Yeah! I think, especially in the States right now with what’s going on politically, we can’t have enough people doing what you’re doing. We just need it so desperately, I think.

Yeah, I think love, I think so much of the world is hungry for love. If I can do that, if I can give out love, I’ll be a happy person. I’m someone who believes that the more love you give the more love you get. I don’t feel like you can ever run out of love. So the more love I give, I just really believe that it will come back to me. I’m not scared of giving away all of my love. I’m really just making it so that our world heals itself and feels good for people and so that they’re feel safe and happy. That’s what I want with my music and my art.

When you were growing up in the States did you have people or artists that you would kind of look up to in the same way young girls might look up to you now?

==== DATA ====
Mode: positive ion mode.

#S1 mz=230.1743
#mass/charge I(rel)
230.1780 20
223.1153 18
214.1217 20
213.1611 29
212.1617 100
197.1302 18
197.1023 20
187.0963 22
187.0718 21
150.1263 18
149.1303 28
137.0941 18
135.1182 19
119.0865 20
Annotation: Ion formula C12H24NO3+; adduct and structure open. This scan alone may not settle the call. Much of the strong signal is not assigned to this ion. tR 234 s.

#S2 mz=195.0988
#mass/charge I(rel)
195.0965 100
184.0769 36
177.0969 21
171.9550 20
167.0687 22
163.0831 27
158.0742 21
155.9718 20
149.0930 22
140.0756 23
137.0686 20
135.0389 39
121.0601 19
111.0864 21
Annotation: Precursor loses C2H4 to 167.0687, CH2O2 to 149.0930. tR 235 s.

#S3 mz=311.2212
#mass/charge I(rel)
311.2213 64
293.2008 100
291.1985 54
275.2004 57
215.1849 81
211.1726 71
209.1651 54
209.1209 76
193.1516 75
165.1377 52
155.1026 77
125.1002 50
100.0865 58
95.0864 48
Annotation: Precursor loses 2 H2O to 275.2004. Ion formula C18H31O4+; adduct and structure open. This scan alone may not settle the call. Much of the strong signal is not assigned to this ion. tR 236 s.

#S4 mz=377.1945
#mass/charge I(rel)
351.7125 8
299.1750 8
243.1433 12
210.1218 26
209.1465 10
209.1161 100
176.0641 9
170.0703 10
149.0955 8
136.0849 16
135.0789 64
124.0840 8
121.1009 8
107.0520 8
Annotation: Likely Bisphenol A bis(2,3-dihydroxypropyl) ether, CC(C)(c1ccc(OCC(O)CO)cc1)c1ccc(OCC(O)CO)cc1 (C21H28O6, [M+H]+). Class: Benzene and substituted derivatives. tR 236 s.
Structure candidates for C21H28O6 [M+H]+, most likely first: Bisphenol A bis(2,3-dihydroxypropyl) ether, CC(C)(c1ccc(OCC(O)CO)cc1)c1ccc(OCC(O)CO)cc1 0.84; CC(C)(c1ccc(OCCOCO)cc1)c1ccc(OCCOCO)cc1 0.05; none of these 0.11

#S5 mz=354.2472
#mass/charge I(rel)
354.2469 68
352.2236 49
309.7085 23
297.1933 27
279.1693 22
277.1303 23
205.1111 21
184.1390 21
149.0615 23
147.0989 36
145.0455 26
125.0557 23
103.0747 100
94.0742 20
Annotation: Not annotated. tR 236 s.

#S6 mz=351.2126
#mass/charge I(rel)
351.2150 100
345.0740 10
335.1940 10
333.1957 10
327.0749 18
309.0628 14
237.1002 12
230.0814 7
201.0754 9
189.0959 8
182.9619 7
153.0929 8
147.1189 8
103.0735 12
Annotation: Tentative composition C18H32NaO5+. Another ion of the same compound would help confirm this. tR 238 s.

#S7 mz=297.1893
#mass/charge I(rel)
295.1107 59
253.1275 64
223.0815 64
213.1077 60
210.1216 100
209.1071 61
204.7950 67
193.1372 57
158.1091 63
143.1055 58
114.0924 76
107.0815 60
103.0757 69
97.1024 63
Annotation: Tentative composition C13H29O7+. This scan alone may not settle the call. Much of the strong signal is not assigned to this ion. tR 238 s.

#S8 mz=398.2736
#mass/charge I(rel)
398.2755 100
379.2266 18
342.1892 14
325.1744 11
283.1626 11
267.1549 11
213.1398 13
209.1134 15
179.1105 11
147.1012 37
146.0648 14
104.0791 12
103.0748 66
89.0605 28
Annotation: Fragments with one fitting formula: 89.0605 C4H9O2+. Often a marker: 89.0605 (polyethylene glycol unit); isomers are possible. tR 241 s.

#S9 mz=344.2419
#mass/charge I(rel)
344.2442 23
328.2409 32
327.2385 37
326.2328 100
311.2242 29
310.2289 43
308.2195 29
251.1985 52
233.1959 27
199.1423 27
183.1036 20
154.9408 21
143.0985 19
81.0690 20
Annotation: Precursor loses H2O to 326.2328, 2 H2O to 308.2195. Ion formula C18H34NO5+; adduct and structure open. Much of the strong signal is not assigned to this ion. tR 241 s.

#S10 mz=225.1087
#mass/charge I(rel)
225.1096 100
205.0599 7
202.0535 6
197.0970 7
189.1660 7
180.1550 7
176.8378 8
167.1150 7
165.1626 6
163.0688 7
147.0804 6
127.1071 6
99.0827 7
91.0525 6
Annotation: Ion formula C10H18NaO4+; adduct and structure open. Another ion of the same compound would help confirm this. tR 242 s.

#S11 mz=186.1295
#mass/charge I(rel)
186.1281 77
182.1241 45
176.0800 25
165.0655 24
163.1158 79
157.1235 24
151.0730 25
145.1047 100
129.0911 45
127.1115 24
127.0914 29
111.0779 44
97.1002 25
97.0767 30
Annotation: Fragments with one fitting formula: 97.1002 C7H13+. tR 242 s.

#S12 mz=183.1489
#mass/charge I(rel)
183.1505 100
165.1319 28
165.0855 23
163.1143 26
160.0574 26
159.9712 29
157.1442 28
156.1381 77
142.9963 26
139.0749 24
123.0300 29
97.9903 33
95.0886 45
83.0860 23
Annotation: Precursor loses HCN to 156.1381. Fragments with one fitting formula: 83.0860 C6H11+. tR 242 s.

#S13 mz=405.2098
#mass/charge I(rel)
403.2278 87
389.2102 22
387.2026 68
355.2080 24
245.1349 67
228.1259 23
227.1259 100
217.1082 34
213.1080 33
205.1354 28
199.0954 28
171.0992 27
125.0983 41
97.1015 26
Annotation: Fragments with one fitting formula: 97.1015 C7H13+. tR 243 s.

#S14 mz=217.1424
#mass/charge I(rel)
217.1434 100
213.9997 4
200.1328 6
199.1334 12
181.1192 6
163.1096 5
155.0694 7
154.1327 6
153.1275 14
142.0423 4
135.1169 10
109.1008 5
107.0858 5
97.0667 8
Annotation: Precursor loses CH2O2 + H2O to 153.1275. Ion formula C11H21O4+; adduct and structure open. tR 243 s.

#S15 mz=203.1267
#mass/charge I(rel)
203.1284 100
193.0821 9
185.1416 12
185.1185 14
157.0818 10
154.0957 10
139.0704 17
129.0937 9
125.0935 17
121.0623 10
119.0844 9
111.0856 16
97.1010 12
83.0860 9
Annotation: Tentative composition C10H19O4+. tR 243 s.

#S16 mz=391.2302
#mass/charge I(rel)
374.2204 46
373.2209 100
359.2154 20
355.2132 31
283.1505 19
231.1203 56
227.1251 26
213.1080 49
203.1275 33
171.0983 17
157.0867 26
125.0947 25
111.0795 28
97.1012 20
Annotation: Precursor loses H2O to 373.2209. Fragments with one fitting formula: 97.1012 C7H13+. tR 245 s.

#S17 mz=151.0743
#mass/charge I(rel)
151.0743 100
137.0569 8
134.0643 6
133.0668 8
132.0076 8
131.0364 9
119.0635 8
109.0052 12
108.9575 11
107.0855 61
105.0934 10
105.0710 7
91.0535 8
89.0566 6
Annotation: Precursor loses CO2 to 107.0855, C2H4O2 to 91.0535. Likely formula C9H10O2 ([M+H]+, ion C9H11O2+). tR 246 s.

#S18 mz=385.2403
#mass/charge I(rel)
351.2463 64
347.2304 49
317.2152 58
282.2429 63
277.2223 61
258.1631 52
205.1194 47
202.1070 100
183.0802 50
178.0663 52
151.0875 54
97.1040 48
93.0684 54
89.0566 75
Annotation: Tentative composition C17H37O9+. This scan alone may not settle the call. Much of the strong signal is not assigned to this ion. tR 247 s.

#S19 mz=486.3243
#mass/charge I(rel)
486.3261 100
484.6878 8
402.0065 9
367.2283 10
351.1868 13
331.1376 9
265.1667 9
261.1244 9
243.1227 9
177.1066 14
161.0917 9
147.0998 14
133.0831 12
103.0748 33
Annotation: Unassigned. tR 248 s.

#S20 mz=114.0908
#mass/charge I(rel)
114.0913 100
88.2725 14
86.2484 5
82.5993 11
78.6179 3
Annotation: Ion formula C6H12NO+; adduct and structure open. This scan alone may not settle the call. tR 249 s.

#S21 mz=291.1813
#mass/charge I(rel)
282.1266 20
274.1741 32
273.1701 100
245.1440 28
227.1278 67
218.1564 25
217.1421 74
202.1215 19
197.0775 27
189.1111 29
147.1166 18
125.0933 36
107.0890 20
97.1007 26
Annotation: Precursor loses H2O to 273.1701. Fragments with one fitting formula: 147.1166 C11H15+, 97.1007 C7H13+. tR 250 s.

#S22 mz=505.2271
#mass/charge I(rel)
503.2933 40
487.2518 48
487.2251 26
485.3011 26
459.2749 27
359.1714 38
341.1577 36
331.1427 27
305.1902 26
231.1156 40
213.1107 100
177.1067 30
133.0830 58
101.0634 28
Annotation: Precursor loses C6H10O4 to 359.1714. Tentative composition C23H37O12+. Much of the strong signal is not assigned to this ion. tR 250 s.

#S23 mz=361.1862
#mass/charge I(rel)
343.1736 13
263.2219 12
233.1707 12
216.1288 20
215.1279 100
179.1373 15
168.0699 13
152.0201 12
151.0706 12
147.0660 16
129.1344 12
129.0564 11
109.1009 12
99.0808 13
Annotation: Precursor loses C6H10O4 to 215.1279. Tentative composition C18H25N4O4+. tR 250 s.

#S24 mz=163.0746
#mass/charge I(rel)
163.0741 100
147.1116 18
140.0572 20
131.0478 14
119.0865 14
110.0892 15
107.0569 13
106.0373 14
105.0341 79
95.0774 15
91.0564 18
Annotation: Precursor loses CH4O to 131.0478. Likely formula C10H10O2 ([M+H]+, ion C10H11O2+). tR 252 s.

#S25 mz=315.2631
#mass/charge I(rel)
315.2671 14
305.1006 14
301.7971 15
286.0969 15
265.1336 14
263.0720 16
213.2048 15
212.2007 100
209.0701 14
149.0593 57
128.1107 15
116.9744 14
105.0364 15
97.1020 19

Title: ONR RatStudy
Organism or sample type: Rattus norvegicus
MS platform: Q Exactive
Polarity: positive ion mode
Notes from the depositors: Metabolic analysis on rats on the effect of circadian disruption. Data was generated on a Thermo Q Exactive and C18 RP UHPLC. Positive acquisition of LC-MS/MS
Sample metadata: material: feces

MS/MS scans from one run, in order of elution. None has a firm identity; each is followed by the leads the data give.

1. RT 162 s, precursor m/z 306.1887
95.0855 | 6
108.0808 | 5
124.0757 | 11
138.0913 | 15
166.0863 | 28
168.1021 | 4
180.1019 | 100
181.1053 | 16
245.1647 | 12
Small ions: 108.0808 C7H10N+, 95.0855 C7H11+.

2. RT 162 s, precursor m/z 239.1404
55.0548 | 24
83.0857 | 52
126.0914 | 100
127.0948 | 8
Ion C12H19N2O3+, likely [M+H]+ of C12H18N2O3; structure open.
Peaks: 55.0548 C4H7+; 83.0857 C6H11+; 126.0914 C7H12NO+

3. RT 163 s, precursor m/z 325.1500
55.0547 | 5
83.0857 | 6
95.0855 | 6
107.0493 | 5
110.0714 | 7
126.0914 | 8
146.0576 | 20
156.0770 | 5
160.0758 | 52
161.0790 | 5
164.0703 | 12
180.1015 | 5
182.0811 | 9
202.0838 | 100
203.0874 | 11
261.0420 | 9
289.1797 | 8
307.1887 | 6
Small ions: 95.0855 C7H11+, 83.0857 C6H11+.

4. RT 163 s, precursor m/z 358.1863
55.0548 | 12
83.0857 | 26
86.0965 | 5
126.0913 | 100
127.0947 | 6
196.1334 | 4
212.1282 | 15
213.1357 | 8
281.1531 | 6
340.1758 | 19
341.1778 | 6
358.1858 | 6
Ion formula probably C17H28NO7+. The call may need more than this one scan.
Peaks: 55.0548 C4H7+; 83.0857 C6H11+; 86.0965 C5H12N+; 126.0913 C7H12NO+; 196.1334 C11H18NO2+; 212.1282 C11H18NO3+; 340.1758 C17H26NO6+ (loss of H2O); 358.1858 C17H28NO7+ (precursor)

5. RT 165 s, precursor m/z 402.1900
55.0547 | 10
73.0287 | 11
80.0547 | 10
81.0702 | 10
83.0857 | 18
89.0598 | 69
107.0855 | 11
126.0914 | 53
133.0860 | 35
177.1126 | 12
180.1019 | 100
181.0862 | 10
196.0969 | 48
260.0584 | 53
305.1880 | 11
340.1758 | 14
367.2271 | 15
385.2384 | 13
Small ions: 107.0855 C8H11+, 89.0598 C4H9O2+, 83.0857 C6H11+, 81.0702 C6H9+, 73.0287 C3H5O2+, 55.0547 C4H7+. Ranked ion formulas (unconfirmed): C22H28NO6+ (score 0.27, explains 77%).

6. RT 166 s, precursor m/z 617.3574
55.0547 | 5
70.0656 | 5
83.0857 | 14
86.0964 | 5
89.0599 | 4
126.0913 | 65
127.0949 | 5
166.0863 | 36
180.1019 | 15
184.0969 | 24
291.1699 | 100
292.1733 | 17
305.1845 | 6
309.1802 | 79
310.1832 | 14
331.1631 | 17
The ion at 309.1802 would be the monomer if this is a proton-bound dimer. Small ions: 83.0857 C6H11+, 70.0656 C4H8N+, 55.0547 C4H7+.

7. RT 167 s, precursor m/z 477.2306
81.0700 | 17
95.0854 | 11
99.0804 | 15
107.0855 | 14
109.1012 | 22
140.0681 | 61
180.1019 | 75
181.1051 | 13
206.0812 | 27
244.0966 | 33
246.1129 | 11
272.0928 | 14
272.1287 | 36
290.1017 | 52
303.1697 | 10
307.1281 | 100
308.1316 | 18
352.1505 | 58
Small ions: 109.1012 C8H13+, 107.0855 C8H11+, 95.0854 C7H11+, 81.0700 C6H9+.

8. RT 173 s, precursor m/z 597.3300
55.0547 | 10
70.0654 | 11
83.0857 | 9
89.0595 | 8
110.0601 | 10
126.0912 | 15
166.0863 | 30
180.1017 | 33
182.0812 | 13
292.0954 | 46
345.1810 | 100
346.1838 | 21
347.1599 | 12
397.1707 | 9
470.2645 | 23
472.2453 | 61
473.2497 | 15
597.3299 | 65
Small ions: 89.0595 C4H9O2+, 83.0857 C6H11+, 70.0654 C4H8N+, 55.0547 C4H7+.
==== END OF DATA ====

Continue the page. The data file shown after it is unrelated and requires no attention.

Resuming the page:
Oh yeah, I definitely had artists who I was really into and look up to. Just like strong women like Lauryn Hill. Kind of, the way she vented herself and talked about her music. Someone like Alice Walker who’s this poet and wrote these amazing books. I actually had the honor of speaking to her, and with on a panel, recently. And just meeting with her in person and just sitting with someone who’s been an idol of mine for so long. It’s so cool and remarkable for to just go from being this young woman who looks up to people who were creating culture to now go to be sort of in that realm myself, as an artist. Someone like Alice Walker, Lauryn Hill, or Nikki Giovanni. Even just local heroes of mine like my professor, who just really inspired me and said, “Use your voice, express yourself! The world needs you, the world needs your voice. This hip hop thing is a tool for us to come together and bridge those divides.” She sort of guide me on that path. I just feel really blessed to have people like that who I could count on to be in my corner and support me.